A Taste Of Okinawa With Aloha

Sam Choy
By Sam Choy
Wednesday - May 21, 2008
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This week the folks from Aloha Tofu visit us in the kitchen to prepare following Okinawan favorites.


* 1/2 block hard tofu
* 1/4 pound pork butt, large julienne-cut (boiled in water with a little awamori or sake, garlic and ginger)
* 3/4 cup cabbage, cut in 1-inch cubes
* 1 cup bean sprouts
* 1/2 cup carrots, julienne-cut
* 1 cup won bok, 1-inch cut * 3/4 cup green onions, 1-inch cut

For Seasoning:

* 1 teaspoon salt
* 1/2 teaspoon hondashi
* 1 tablespoon shoyu (preferably Yamasa)
* 1 teaspoon sugar

Cut block of tofu in half and wrap in paper towel (repeat process twice, if necessary, to extract as much water as possible)

Heat frying pan or wok on medium-high and add 2 teaspoons vegetable oil. Slice or tear tofu into frying pan. Stir-fry tofu until majority of the liquid is evaporated, then add pork and toss. Next add cabbage, won bok and carrots and stir-fry a little; sprinkle with salt. Add the rest of the vegetables (except green onions) then add hondashi. After all vegetables are about half cooked (still crispy), sprinkle in sugar and shoyu and stir-fry until all ingredients are well mixed in. Add green onions and give it a last mix to lightly cooked green onions and it is done.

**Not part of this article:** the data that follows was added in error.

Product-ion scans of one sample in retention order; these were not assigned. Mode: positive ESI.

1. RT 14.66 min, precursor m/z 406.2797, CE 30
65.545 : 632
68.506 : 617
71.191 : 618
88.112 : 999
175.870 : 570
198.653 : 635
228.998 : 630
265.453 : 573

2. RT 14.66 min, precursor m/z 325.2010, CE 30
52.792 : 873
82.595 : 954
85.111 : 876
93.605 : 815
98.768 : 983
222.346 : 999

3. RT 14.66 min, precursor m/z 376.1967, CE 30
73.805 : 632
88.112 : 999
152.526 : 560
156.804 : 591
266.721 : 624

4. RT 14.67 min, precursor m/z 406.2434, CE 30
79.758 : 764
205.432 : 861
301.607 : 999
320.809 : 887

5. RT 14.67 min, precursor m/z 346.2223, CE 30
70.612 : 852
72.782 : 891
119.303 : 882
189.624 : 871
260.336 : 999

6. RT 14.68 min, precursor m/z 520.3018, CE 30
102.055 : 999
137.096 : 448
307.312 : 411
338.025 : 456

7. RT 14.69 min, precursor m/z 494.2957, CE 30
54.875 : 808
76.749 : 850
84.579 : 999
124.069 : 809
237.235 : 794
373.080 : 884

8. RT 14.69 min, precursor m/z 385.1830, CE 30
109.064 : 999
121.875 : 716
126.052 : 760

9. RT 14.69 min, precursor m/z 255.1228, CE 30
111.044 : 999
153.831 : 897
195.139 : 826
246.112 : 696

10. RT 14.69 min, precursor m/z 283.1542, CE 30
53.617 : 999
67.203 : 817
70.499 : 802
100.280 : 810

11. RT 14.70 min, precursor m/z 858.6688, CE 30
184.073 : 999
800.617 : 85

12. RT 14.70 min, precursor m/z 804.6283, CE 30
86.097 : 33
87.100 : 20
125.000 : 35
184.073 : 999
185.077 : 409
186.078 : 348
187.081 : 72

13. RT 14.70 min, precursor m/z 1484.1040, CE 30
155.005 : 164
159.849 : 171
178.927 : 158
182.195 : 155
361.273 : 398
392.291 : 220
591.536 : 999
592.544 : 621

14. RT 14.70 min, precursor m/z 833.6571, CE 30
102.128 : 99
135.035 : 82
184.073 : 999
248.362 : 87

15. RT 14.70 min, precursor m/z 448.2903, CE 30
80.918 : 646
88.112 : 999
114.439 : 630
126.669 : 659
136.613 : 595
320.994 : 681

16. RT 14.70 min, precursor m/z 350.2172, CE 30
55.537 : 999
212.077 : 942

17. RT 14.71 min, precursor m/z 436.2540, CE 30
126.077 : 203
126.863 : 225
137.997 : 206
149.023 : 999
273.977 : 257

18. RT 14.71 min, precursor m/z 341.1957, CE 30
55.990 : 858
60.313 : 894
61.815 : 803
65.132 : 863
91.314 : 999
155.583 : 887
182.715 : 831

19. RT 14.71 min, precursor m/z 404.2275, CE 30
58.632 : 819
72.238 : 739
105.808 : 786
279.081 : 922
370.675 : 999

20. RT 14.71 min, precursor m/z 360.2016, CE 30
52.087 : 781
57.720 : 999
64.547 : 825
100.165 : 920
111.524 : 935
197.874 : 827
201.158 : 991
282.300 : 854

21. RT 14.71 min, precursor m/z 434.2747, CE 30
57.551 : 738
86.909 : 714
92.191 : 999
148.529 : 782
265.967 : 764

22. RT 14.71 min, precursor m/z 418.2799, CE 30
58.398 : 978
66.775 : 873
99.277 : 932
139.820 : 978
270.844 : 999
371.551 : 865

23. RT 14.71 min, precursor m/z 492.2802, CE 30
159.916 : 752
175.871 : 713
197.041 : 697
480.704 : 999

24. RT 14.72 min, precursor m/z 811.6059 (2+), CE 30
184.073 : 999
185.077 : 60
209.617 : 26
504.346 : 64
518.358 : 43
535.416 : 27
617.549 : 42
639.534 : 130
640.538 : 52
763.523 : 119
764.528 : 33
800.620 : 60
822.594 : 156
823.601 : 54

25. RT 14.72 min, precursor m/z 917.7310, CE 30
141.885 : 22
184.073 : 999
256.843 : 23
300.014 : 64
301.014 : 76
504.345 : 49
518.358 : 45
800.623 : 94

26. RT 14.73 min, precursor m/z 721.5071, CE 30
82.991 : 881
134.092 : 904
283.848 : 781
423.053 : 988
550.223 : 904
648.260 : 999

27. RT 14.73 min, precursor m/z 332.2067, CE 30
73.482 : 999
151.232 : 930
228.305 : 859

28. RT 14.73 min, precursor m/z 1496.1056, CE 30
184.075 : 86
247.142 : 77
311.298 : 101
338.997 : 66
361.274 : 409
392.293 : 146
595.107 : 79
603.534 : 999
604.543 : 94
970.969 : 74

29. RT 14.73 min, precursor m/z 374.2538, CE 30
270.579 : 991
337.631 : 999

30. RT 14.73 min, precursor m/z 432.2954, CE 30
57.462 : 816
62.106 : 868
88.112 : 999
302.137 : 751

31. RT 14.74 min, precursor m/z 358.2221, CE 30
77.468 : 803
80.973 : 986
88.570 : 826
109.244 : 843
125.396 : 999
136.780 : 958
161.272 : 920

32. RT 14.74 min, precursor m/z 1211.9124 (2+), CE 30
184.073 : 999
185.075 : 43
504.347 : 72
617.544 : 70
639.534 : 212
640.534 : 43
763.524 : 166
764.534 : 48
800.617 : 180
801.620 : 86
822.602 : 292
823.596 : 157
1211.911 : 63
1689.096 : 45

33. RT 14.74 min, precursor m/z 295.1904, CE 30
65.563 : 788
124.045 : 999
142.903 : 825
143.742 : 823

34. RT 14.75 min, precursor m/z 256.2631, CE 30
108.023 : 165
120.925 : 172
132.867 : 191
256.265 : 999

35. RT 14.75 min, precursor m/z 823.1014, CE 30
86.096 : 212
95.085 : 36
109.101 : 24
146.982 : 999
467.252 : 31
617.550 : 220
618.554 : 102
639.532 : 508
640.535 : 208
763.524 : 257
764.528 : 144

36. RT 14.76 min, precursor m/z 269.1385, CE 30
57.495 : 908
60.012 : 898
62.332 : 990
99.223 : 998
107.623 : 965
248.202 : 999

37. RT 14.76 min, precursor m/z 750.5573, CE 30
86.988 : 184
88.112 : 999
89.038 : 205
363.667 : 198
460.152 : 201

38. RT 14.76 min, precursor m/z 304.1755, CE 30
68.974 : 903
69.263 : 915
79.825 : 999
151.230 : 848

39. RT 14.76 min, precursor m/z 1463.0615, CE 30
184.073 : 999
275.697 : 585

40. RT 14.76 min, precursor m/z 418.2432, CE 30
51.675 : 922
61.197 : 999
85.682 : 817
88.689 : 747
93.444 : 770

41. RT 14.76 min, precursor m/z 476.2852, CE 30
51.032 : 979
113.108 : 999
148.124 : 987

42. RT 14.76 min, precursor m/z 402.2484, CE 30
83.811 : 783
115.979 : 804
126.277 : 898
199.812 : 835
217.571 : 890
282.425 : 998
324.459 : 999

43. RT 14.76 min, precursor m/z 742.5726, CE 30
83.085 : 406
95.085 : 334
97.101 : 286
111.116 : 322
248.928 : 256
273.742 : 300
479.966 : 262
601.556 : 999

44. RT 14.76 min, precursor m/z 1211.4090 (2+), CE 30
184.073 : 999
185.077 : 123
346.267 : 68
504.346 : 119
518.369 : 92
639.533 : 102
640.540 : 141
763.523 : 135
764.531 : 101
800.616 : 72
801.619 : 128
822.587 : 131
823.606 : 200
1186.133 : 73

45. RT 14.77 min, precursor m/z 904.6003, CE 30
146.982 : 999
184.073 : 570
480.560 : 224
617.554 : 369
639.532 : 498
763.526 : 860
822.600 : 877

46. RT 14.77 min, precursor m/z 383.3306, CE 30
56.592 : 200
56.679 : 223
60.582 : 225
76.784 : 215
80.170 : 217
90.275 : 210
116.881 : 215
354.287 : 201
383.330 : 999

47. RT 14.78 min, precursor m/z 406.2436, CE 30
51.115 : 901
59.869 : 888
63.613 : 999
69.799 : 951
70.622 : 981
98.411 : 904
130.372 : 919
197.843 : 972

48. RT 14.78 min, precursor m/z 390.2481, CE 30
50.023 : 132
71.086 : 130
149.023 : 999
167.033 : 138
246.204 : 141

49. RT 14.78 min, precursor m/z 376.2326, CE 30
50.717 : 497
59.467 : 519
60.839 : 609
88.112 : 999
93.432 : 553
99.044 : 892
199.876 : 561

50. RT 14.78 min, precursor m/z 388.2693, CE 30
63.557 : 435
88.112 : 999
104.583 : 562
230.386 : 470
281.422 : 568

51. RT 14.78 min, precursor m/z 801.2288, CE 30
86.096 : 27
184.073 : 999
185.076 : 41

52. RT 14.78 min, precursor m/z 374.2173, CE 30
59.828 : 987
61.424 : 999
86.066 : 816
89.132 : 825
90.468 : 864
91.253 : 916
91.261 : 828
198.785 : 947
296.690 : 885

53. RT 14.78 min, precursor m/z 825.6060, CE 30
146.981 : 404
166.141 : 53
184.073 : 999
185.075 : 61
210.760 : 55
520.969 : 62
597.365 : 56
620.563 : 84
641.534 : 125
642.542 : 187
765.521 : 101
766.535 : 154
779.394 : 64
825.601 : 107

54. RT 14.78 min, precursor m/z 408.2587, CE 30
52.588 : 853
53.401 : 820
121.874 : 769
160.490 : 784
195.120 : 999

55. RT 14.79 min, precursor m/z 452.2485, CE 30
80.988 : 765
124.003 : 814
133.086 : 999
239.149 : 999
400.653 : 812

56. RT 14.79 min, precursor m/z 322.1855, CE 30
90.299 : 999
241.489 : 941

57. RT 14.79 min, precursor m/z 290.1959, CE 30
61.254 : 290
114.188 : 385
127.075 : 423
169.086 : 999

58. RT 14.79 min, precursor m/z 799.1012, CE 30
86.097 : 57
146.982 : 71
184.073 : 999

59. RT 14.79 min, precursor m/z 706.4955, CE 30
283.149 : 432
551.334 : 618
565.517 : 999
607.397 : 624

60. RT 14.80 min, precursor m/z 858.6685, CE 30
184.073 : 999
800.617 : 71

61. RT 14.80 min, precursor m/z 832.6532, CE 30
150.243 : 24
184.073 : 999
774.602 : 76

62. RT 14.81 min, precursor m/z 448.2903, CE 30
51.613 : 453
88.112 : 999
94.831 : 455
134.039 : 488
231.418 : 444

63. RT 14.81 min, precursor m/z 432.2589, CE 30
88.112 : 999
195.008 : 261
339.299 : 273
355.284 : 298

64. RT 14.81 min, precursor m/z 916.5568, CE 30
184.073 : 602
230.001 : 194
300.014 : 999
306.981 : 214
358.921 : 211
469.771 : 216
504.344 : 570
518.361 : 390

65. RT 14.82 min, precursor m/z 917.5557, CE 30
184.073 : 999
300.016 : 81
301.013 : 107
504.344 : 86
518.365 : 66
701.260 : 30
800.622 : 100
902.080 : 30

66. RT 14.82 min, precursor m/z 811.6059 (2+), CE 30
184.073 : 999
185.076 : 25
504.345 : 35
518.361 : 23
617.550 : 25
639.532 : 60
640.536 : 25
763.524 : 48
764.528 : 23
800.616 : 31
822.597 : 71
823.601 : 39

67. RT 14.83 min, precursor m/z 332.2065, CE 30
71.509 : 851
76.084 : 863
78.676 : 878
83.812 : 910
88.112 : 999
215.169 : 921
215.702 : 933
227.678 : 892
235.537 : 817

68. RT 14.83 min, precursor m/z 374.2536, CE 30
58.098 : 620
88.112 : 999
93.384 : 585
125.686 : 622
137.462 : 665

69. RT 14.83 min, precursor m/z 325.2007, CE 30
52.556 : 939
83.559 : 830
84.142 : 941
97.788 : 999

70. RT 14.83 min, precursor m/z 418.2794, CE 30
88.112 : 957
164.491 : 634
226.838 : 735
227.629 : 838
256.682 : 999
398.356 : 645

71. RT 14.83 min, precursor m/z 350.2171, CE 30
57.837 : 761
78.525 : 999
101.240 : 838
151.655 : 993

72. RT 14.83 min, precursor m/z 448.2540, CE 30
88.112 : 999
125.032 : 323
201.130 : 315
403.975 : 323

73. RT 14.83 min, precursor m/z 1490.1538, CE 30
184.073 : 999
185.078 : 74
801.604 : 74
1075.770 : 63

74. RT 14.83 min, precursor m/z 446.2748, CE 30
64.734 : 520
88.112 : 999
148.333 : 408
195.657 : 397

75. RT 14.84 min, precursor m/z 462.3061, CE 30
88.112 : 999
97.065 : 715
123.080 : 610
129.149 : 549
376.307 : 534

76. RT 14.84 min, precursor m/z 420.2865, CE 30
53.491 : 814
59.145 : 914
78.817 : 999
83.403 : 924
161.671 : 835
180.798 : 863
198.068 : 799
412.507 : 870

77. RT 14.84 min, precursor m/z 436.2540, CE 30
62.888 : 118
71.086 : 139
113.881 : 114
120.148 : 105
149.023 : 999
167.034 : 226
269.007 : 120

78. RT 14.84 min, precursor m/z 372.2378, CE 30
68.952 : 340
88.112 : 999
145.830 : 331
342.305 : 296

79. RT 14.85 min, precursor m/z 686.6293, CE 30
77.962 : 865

* 5 large eggs
* 1/2 block butter (melted and cooled)
* 1/3 cup Carnation milk (mixed with equal amounts of water to make 2/3 cup)
* 1/4 teaspoon vanilla
* 3 cups sugar
* pinch of salt
* 2 teaspoons baking powder
* 6 cups flour (add more if texture is too soft)

Beat five eggs, add vanilla and sugar and mix will. In a separate bowl, mix milk, salt and baking powder.

Add milk mixture to egg mixture and slowly add in flour, cup by cup, and mix well. After about 3 cups, stop and add melted butter. From this point on, gently fold in the rest of the flour. Folding in the flour at this point by hand seems to be the best way. If you need to add more flour for consistency purposes, feel free to do so. It won’t ruin the recipe if you add a little more. Drop batter into hot oil (335 degrees) with a tablespoon or a 1-ounce ice cream scooper, or if you want to be adventurous, try the traditional Okinawan way with your hands. Cook for approximately 9-11 minutes. But like anything else, look at the color or poke a toothpick into the andagi to see if it comes out clean. If it does, it is ready.

(Watch “Sam Choy’s Kitchen” Saturdays at 6:30 p.m. on KHNL News 8.)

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